'Memento’: Something to Remember the Moment
In case you need a reminder.
A memento is something that helps to warn or remind us of something that took place in the past or that we use to alert us of something crucial.
The Zamors, brother and sister and longtime business partners, held back tears as they shared hugs and handshakes with their loyal guests shuffling, luggage in hand, out the door. “We’ll miss you guys,” they told the Zamors over and over. Some kept their room keys as a memento.
— Liz Sawyer, The Minneapolis Star Tribune, 29 Mar. 2018
Memento comes from Latin, where it is the imperative form of meminisse, a Latin verb that literally means "to remember." The term memento mori, meaning something that is a reminder of death, literally means “remember that you must die.” Not coincidentally, the mem- sequence found in memento can be found as well in memory and remember.
A term we closely associate with memento is souvenir. A memento can be the foul ball you caught at a baseball game, or your grandfather’s letters home from the war. Quite often, we associate mementos with particular episodes from our past, which is probably why we sometimes encounter the spelling momento.
It’s easy to think that memento should be spelled momento. After all, we take photographs and keep things like a child’s first tooth or a matchbook from a restaurant to remember the moments associated with them. Adding to the confusion, momento is the word for “moment” in Spanish and Italian.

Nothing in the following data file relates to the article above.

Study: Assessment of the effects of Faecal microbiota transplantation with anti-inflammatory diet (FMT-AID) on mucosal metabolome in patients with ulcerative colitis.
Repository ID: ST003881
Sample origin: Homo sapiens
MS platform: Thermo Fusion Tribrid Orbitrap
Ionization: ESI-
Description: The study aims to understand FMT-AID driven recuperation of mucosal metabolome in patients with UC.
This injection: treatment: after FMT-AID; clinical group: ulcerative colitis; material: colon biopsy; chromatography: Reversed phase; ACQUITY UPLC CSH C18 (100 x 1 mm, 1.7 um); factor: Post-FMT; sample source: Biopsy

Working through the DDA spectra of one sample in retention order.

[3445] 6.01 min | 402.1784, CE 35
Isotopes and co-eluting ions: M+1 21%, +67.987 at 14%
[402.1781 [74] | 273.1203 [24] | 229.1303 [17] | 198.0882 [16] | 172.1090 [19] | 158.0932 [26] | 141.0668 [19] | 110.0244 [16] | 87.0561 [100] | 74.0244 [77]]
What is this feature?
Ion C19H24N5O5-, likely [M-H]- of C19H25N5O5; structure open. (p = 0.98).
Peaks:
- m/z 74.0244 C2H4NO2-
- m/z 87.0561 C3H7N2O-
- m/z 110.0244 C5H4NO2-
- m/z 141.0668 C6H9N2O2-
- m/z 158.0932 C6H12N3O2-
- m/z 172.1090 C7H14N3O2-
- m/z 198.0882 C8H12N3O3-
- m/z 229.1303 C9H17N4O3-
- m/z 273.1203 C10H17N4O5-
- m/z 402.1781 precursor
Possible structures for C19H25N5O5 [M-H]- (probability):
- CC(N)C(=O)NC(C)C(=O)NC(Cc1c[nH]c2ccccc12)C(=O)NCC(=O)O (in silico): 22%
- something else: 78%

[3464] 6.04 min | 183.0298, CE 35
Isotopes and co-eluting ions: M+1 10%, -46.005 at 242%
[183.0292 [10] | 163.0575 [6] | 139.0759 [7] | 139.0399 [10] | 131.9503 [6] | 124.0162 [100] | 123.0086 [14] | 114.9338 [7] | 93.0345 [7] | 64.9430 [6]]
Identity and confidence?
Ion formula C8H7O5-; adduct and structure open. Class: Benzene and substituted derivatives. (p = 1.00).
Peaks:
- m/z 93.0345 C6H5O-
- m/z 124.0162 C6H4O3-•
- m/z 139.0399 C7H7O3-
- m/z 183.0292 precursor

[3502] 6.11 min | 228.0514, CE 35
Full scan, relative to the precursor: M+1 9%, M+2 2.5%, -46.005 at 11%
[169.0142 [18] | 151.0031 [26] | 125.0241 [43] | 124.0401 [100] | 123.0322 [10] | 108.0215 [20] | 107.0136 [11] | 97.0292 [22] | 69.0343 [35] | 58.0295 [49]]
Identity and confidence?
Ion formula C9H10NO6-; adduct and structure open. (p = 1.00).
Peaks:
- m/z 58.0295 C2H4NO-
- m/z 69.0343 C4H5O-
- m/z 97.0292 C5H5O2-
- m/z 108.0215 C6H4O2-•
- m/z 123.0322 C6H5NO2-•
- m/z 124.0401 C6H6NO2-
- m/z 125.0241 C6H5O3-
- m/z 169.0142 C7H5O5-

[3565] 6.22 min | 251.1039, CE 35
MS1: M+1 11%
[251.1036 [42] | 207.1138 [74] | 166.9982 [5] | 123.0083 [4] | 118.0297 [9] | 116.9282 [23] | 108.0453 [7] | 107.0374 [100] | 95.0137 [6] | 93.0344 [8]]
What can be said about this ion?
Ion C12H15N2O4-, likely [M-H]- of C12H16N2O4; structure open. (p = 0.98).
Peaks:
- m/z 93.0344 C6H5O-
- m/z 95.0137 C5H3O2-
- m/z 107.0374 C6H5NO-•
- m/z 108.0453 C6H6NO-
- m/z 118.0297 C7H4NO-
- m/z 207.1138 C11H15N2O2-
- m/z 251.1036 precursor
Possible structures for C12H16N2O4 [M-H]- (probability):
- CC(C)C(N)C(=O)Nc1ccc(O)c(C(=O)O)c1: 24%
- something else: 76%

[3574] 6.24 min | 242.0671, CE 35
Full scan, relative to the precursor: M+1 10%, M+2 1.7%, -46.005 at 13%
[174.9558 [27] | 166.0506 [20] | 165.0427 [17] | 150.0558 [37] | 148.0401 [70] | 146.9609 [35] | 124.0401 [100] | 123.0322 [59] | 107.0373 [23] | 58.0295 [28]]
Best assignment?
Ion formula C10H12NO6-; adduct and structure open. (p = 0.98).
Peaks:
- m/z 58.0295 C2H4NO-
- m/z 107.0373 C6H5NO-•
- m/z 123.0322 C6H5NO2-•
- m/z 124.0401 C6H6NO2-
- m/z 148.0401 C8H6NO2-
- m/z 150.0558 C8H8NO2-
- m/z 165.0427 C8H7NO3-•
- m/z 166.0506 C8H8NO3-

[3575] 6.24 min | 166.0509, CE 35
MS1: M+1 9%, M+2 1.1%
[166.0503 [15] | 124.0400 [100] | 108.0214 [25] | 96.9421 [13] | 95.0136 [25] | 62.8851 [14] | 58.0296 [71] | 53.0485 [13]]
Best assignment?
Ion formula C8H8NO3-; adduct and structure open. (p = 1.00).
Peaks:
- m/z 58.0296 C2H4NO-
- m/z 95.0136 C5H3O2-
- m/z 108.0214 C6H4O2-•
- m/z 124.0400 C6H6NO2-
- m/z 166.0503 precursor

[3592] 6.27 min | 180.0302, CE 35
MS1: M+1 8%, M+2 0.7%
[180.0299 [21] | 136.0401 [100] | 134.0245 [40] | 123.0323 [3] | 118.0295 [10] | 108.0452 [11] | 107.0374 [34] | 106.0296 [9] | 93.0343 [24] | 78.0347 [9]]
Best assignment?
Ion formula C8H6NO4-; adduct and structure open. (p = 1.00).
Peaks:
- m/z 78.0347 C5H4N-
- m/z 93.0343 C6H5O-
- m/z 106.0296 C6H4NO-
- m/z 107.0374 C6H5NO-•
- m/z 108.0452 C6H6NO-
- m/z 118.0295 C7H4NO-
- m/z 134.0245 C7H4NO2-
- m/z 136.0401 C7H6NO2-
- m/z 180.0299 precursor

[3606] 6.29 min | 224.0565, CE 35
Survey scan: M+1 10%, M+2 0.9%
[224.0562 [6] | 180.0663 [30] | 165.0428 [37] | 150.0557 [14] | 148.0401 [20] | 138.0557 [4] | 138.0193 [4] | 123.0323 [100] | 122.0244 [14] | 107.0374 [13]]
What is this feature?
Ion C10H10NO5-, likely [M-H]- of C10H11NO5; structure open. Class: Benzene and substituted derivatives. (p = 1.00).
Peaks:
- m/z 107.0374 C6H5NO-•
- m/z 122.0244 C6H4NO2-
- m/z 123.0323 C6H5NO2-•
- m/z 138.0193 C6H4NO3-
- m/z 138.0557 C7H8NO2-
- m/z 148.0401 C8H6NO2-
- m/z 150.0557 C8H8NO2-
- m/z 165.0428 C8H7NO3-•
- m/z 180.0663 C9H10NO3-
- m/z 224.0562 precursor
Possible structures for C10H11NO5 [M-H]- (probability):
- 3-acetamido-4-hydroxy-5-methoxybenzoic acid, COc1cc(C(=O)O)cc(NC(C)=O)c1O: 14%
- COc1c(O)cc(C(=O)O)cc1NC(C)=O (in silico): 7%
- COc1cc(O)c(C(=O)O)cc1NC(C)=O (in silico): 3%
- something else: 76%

So it shouldn’t be surprising that momento turns up on occasion as a spelling for memento:
And who said meeting on Tinder isn't romantic, anyway? Juarez thinks it can be incredibly romantic. She often suggests to clients who've met someone online that they take a screenshot of their first messages, because those will be a momento of your relationship down the road.
— Refinery29.com, 16 Aug. 2018
Alene Day won't take photos with the celebrities she works with but if they leave behind a set list of the music they performed, she'll hang onto that as a momento.
— The Louisville Courier-Journal, 20 Sept. 2018
Generally speaking, most usage experts consider momento to be an error. But it’s been included in a number of dictionaries over the years, including the OED, which cites use in writings by Nathanael West and Dylan Thomas. So, as always in these situations, take a moment to decide if it’s a spelling you want to use in your own writing.